Online edition of India's National Newspaper
Monday, Jun 15, 2009
ePaper | Mobile/PDA Version
Google



Front Page
News: ePaper | Front Page | National | Tamil Nadu | Andhra Pradesh | Karnataka | Kerala | New Delhi | Other States | International | Opinion | Business | Sport | Miscellaneous | Engagements |
Advts:
Retail Plus | Classifieds | Jobs |

Front Page Printer Friendly Page   Send this Article to a Friend

Animals make farmers’ life miserable

K. Raju

KODAIKANAL: With incidents of man-animal conflict on the rise, hundreds of vegetable growers in Upper Kodaikanal hills have been forced to abandon their agricultural land and migrate to urban areas for survival.

Conflicts between man and wild animals, particularly wild boars and Indian gaur, are said to be more prevalent at Mannavanur, Keezhana Vayal, Koombur, Kavunji, Poondi, Polur, Clavarai and Manjampatti.

While herds of Indian gaurs raid coffee and banana crops, wild boars destroy potato, carrot and beans overnight, said a Mannavanur farmer, T. Ramanathan, who lost carrot raised in three acres of land.

Farmers who raise carrot, beetroot, potato and peas are the worst affected. Wild boars raid farms just a few days before harvest time.

They rummage and eat the soaked pea seeds even before they sprout.

Wild animals spare only garlic crop due to its pungent smell and a burning aftertaste.

With no way to contain such nocturnal raids, 150 families in Mannavanur and nearby villages have abandoned their fields and gone to Tirupur to work in hosiery units in the last two years. Now, another 150 families in Vada Kavunji have decided to migrate for survival, said K. Vijay Raj, a vegetable grower who lost his potato crop raised in five acres.

“Forest department officials do not allow us to take preventive measures and they do not take efforts to contain wild animals within reserve forests. They insist on us to beat percussion instruments at night.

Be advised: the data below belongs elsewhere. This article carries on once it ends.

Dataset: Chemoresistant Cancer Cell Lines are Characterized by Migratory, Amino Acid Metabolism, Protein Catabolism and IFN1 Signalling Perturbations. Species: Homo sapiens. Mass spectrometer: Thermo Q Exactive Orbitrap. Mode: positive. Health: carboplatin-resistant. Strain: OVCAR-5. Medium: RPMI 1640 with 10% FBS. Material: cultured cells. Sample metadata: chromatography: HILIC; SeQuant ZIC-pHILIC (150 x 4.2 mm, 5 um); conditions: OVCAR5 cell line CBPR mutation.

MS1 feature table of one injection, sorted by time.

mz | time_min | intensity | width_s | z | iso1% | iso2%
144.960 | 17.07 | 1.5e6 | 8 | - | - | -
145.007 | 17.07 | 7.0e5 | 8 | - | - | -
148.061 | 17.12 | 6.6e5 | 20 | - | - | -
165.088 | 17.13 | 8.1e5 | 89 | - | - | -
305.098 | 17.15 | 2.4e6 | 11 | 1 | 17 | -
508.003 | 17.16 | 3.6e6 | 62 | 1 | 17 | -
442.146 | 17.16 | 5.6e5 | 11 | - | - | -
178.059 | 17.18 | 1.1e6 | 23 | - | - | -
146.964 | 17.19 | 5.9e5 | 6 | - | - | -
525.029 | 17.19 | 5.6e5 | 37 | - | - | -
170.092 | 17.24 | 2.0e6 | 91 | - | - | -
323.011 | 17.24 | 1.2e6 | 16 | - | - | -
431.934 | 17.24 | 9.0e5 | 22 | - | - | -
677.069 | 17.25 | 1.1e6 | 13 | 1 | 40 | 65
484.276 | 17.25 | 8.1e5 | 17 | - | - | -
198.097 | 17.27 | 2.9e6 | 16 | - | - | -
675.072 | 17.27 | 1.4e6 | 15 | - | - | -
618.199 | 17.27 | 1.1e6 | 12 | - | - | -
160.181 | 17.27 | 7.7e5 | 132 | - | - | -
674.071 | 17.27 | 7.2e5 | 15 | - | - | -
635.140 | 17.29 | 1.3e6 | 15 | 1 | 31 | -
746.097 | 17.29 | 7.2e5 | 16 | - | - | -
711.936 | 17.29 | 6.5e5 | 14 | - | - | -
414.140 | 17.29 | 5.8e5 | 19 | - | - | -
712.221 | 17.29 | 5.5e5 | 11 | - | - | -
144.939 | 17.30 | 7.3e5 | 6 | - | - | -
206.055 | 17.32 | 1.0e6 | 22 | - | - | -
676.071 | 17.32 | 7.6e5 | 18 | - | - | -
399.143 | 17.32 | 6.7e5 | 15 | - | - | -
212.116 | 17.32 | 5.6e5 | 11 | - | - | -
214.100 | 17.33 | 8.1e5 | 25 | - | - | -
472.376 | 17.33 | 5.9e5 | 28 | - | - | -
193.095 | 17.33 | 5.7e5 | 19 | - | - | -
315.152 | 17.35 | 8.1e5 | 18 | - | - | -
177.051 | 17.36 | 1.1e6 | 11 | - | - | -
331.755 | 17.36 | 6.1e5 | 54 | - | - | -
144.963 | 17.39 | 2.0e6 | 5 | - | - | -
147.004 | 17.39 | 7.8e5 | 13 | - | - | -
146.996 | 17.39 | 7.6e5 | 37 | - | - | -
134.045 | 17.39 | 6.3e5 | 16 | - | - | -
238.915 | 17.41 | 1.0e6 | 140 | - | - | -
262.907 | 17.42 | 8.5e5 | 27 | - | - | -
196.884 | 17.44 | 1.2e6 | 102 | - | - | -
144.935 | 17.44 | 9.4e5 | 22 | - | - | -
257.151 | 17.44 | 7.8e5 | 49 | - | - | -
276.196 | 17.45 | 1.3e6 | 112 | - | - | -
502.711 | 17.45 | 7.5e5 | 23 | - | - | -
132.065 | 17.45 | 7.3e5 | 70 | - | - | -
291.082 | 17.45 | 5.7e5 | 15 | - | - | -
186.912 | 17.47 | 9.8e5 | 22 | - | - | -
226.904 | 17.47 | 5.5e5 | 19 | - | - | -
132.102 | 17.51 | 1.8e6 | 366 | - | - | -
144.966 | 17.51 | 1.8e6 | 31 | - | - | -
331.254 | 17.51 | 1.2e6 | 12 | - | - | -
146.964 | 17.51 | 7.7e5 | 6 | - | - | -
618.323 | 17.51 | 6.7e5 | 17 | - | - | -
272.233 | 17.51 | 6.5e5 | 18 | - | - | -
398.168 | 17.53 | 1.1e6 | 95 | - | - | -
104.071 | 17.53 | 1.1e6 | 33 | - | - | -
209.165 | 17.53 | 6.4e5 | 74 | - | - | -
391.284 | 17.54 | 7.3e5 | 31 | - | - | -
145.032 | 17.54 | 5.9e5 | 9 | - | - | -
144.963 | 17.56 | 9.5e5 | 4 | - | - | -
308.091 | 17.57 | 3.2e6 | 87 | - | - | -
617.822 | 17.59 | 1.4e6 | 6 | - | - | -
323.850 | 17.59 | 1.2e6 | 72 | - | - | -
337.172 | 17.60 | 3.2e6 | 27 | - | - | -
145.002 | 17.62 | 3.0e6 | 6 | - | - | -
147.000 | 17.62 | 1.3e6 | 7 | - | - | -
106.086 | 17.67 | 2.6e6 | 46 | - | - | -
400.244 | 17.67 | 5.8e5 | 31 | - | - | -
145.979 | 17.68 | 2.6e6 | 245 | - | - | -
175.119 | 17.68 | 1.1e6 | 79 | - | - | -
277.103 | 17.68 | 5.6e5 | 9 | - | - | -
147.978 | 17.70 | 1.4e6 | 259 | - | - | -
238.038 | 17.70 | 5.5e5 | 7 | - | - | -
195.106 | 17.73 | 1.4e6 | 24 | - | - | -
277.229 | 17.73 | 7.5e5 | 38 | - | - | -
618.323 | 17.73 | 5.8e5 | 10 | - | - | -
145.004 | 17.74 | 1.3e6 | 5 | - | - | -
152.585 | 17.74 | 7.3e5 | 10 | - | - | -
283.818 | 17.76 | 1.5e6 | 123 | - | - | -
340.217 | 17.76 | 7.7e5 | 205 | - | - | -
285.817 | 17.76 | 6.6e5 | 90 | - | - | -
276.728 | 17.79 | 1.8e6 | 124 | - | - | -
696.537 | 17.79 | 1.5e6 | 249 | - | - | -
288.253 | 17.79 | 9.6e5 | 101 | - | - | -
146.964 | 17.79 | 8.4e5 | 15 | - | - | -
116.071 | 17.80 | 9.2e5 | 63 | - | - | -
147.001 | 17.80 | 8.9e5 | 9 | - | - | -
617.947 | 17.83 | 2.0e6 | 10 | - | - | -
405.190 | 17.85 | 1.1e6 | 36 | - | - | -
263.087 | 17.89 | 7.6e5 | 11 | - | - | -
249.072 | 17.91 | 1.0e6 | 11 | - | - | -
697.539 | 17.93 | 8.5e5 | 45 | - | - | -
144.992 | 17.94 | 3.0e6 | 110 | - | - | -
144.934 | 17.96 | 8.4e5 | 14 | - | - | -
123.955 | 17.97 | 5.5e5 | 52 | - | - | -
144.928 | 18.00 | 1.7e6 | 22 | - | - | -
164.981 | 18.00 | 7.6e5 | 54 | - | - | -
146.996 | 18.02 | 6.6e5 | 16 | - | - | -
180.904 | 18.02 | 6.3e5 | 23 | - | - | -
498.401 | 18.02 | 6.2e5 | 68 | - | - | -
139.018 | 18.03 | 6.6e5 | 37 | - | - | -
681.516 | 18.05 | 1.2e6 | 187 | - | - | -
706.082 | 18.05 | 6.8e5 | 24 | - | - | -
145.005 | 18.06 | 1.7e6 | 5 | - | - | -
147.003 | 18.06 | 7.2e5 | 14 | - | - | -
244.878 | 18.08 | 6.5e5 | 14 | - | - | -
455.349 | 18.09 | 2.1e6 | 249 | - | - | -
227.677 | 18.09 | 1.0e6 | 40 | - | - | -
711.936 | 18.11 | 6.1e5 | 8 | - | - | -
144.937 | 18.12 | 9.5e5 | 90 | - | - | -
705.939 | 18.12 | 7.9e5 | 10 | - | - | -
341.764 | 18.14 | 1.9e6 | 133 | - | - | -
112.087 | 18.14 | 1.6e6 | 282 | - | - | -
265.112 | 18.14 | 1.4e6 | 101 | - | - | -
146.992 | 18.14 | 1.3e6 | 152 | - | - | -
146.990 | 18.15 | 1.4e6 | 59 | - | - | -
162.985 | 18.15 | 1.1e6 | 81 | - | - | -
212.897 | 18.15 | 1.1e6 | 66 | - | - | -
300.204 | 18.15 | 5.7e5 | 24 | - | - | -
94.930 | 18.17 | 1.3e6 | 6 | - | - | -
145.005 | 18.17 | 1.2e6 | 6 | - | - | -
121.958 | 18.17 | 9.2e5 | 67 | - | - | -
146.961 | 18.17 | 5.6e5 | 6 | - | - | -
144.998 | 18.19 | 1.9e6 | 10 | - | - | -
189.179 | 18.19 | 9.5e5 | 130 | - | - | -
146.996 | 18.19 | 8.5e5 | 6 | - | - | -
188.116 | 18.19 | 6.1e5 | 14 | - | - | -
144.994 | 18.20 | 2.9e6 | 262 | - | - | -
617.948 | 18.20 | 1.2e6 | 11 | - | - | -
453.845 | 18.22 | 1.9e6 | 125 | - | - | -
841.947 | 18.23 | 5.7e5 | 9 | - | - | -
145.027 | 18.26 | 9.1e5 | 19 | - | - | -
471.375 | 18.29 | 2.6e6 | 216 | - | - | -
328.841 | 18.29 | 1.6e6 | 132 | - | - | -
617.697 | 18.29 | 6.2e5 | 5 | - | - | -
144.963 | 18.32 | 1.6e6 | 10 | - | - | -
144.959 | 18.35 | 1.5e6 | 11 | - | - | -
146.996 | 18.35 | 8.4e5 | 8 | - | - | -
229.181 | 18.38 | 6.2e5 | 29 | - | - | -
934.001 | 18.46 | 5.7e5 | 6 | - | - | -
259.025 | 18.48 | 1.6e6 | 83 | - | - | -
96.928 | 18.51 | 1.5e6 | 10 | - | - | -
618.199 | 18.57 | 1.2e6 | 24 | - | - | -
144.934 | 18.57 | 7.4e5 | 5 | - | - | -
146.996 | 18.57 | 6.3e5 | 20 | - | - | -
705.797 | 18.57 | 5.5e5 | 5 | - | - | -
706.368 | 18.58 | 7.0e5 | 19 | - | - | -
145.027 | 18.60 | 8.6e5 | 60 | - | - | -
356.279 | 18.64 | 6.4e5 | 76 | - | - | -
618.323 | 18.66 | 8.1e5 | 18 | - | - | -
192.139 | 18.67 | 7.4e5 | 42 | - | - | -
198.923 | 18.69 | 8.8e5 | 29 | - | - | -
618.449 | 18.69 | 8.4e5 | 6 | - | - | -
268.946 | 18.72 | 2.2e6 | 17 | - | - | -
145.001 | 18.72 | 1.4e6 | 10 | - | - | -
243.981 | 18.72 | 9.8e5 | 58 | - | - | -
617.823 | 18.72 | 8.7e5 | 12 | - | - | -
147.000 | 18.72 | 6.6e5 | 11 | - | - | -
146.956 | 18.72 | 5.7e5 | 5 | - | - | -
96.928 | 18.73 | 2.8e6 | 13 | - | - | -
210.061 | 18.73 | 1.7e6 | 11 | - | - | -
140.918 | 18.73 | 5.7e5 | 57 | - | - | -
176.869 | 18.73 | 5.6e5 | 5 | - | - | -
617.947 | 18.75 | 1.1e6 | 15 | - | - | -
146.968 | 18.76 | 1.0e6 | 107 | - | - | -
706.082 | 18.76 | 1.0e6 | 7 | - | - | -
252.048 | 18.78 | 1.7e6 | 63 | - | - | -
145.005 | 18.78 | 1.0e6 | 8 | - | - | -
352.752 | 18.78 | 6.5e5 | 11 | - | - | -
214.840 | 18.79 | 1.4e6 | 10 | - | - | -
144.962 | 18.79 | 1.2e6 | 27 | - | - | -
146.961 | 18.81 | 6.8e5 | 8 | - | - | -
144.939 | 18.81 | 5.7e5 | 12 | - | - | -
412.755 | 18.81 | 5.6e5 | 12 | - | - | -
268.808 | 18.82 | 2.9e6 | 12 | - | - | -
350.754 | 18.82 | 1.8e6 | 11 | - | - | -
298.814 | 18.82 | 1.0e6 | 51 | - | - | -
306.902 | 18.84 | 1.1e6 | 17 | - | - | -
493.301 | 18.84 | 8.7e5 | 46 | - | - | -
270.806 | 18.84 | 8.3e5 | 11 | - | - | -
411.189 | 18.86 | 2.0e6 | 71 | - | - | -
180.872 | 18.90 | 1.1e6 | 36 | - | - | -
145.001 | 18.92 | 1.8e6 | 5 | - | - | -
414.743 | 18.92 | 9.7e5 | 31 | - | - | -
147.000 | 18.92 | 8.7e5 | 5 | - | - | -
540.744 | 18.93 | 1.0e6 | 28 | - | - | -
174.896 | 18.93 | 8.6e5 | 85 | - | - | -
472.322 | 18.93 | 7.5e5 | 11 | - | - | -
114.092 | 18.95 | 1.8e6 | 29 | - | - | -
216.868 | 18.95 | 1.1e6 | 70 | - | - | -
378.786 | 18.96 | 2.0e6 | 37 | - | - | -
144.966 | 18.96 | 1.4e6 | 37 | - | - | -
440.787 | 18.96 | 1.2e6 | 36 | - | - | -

How can we make noise throughout the night? Moreover, raids are not conducted by a single wild animal.

They come in groups and destroy two to five acres in a single night,” he added. “Now, we spread saris and dhotis on our fence to scare them.”

Shrinking space, shortage of food and destruction of habitat within reserve forests force wild animals to move towards villages. With no predators, population of wild boars and Indian gaurs has increased in the recent years.

“It is a difficult but a sensitive problem to resolve,” said environmentalists. “Now, forests have been severely destroyed and degraded, habitat fragmented and diverse water and food sources have vanished. Recent forest fire, mostly man-made, at several places on Kodaikanal hill, have destroyed several habitats of wild animals, migratory path and food chain. Earlier, we destroyed its habitat, now wild animals destruct our livelihood,” they said.

Printer friendly page  
Send this article to Friends by E-Mail



Front Page

News: ePaper | Front Page | National | Tamil Nadu | Andhra Pradesh | Karnataka | Kerala | New Delhi | Other States | International | Opinion | Business | Sport | Miscellaneous | Engagements |
Advts:
Retail Plus | Classifieds | Jobs | Updates: Breaking News |


Chandraayan I


News Update



The Hindu Group: Home | About Us | Copyright | Archives | Contacts | Subscription
Group Sites: The Hindu | The Hindu ePaper | Business Line | Business Line ePaper | Sportstar | Frontline | Publications | eBooks | Images | Ergo | Home |

Copyright 2009, The Hindu. Republication or redissemination of the contents of this screen are expressly prohibited without the written consent of The Hindu